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The Science of Smiling & Why It's So Powerful | Buffer Blog

Smiling

It stimulates our brain’s reward mechanisms in a way that even chocolate, a well-regarded pleasure-inducer, cannot match.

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The Science of Smiling & Why It's So Powerful | Buffer Blog

The Science of Smiling & Why It's So Powerful | Buffer Blog

https://buffer.com/resources/the-science-of-smiling-a-guide-to-humans-most-powerful-gesture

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Key Ideas

Smiling

It stimulates our brain’s reward mechanisms in a way that even chocolate, a well-regarded pleasure-inducer, cannot match.

Real vs. Fake smiles

Whenever we smile, there are 2 potential muscles we activate. 
  1. The zygomaticus major and it controls the corners of your mouth. Whenever this muscle only is activated, it’s not actually a genuine smile. Scientists call this also the “social” smile
  2. The second muscle, known to show sincerity is the obicularis occuli and it encircles our eye socket.

What smiling does

  • Smiling reduces stress that your body and mind feel, almost similar to getting good sleep, according to recent studies.
  • Smiling helps to generate more positive emotions within you. That’s why we often feel happier around children – they smile more.
  • Smiling leads to decrease in the stress-induced hormones that negatively affect your physical and mental health.
  • Smiling breeds trust, makes you happier and helps you to live longer.

Smiling can be re-learnt

  • Imagine a situation of joy before an event: Visualize someone you deeply love, or recall an event that brought you deep satisfaction and joy.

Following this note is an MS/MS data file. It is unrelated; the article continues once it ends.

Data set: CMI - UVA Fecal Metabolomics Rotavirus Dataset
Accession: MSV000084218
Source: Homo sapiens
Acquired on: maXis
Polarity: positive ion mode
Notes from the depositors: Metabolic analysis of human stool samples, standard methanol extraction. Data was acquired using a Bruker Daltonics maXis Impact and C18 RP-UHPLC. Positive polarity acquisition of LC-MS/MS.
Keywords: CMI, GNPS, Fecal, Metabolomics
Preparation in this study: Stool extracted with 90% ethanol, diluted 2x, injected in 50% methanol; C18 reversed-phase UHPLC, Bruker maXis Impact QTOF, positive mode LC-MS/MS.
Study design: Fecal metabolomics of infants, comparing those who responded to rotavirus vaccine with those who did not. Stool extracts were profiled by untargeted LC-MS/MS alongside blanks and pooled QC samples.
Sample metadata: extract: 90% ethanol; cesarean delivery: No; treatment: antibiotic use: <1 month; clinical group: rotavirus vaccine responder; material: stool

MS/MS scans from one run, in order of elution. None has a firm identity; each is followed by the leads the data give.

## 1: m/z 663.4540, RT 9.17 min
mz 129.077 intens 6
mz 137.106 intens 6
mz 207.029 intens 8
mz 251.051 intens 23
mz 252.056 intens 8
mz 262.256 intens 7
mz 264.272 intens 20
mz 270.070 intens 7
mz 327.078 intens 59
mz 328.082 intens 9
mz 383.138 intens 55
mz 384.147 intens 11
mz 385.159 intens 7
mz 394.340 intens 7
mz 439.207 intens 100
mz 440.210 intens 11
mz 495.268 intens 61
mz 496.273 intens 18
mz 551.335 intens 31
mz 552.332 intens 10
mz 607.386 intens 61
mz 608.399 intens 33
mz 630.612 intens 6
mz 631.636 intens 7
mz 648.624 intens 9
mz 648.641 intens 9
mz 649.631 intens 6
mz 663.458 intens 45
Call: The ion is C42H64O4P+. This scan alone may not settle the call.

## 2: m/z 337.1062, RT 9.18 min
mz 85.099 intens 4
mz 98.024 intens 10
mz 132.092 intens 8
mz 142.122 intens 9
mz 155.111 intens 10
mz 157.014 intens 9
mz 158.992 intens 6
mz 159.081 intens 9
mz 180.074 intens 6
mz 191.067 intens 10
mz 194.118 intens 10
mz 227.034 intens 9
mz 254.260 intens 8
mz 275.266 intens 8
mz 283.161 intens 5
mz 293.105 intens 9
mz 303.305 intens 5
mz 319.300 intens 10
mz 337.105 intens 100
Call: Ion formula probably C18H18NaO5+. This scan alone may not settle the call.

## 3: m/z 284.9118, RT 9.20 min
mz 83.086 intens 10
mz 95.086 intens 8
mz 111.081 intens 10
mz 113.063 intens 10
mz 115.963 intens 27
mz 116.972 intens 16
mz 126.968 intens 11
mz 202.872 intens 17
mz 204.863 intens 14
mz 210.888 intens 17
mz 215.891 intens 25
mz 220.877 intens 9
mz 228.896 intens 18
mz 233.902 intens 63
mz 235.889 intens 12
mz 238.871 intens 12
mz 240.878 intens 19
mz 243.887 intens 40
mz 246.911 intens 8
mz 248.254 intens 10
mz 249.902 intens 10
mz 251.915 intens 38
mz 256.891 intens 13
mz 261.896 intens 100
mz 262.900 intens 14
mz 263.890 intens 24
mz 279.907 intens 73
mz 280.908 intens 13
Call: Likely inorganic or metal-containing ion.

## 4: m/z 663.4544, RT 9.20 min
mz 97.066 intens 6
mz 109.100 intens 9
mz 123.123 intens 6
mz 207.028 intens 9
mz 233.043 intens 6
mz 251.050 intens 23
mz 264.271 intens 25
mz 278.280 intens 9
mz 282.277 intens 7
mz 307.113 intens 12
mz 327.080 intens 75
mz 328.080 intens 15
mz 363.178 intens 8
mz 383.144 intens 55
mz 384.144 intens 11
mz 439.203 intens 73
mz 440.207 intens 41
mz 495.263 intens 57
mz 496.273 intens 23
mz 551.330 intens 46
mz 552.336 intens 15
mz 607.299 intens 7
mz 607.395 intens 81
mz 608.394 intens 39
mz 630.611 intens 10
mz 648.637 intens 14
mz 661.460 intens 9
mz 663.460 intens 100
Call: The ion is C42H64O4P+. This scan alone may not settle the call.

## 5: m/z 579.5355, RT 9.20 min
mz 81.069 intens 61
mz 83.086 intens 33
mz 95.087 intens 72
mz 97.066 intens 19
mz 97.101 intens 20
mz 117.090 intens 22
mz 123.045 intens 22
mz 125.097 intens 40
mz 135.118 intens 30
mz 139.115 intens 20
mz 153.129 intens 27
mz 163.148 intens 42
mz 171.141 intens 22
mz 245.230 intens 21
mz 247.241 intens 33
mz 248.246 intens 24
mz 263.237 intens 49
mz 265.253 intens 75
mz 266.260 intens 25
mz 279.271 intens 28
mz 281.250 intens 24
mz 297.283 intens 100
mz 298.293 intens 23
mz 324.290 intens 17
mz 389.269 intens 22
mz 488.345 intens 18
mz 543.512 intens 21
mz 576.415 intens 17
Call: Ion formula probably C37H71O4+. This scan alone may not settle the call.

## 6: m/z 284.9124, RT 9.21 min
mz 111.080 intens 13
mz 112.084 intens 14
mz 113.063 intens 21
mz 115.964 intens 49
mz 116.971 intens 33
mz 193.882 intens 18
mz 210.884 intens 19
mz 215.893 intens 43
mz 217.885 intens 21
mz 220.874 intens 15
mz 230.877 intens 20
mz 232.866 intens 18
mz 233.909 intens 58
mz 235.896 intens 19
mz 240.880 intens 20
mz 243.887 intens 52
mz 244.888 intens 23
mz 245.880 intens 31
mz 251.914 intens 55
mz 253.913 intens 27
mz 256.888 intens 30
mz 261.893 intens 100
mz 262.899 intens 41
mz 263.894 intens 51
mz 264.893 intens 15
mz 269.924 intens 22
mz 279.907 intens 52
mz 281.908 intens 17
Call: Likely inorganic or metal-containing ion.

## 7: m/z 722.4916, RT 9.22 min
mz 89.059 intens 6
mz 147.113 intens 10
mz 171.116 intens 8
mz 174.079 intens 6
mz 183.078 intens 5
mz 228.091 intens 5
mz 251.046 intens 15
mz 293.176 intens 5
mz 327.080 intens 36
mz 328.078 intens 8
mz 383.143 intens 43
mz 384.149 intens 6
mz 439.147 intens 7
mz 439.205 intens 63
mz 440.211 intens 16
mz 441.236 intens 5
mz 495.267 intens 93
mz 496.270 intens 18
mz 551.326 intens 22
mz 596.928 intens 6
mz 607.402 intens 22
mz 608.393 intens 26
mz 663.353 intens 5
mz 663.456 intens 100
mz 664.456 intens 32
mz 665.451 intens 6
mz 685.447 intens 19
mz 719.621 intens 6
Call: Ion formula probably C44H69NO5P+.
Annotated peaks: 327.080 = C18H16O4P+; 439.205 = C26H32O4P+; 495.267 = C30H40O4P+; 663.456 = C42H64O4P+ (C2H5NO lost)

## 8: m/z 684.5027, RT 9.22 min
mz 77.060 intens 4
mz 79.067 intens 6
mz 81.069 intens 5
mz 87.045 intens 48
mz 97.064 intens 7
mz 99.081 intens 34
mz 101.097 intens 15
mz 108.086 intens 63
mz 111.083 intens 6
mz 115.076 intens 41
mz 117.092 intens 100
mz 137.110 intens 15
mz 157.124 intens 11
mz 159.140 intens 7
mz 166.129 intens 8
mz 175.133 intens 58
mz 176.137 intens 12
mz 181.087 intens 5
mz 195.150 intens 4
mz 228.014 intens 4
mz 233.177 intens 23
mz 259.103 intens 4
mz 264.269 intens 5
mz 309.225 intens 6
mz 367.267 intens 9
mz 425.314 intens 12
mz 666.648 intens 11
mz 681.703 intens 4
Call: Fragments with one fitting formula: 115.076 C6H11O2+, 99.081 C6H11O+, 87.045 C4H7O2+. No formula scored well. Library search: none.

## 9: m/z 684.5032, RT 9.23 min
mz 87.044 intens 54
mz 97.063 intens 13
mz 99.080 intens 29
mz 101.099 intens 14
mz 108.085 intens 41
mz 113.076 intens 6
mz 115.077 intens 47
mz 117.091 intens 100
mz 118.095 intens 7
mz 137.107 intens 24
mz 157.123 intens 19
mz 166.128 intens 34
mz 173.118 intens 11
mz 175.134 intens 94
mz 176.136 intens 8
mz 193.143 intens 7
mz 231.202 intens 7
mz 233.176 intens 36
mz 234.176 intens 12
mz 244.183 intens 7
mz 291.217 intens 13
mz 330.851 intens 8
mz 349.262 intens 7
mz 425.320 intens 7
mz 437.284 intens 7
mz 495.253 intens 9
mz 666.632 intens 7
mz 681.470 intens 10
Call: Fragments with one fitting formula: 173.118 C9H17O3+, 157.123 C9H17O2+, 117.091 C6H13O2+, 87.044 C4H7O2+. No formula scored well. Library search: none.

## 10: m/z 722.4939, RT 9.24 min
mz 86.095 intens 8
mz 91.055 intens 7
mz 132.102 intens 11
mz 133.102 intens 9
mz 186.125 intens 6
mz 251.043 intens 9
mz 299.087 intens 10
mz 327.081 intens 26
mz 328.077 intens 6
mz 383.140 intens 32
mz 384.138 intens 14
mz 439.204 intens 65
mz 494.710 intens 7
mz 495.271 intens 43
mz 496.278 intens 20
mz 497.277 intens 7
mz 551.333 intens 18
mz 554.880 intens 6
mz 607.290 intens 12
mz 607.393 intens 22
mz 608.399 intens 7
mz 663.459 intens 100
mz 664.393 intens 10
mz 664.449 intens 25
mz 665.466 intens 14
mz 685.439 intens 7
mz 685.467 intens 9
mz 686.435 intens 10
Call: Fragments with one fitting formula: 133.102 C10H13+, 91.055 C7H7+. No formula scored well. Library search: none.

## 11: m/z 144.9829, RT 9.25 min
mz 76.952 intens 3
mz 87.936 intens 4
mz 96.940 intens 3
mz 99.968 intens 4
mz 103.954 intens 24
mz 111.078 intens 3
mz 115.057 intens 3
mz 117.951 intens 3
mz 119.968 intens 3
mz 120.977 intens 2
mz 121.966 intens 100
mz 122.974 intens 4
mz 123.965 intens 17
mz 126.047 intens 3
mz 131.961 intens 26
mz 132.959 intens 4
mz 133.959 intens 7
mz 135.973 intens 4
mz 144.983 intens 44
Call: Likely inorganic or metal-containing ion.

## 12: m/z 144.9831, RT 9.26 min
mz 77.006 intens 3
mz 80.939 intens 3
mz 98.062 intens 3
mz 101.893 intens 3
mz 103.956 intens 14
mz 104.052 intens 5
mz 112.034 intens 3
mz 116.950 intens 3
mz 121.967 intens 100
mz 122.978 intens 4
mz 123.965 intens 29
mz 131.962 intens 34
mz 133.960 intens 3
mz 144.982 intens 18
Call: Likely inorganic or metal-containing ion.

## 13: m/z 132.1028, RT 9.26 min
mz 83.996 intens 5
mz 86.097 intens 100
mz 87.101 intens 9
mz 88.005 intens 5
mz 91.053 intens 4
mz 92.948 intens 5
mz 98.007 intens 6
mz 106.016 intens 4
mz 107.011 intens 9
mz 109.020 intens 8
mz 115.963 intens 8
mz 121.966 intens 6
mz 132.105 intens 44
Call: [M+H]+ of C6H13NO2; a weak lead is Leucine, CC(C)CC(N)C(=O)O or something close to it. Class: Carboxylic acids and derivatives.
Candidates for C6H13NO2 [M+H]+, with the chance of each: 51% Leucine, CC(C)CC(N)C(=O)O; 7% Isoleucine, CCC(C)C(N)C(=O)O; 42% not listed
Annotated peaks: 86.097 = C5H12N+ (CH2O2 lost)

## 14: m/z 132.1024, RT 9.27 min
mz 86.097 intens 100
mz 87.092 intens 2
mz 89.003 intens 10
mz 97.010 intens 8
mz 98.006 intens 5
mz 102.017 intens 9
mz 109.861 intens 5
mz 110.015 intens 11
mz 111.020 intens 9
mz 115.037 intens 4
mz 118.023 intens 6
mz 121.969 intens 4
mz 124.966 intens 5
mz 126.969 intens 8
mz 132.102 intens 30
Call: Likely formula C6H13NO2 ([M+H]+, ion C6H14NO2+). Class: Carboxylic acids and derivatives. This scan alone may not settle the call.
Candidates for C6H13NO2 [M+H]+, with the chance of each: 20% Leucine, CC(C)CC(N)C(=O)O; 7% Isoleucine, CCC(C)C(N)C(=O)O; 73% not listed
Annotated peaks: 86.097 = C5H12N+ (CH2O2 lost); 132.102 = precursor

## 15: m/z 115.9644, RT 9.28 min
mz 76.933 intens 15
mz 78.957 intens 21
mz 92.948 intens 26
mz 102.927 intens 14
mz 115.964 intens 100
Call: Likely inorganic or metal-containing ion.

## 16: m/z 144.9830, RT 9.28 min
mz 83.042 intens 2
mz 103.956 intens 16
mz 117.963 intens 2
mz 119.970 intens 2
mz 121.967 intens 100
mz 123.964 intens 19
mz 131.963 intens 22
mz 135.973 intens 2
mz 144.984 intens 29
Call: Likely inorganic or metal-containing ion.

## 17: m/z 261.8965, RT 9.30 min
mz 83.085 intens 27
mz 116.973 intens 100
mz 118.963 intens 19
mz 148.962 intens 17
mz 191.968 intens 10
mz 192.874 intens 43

• Practice smiling in front of the mirror. Practice activating both your mouth corners and your eye sockets. 
  • Become comfortable with smiling.  If in your head, you can imagine yourself going through the day and smiling lots to everyone and everything, that’s often when a happier life starts.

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Duchenne was interested in the mechanics of facial expressions, including how the muscles of the face contract to produce a smile.

The Duchenne‘ smile is long and intense, though it involves the contraction of just two muscles. First the zygomatic major, which resides in the cheek, tugs at the corners of the mouth, then the orbicularis oculi, which surrounds the eye, pulls up the cheeks, leading to the characteristic ‘twinkling eyes’.

Fear smile
“When bonobo chimpanzees are afraid they’ll expose their teeth and draw their lips back so that their gums are exposed,” says Zanna Clay, a primatologist at the University of Birmingham.

In babies, a broad grin can either mean they’re happy or distressed and studies have shown that men tend to smile more around those considered to be higher status.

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It is important to balance the appearance of authority and warmth.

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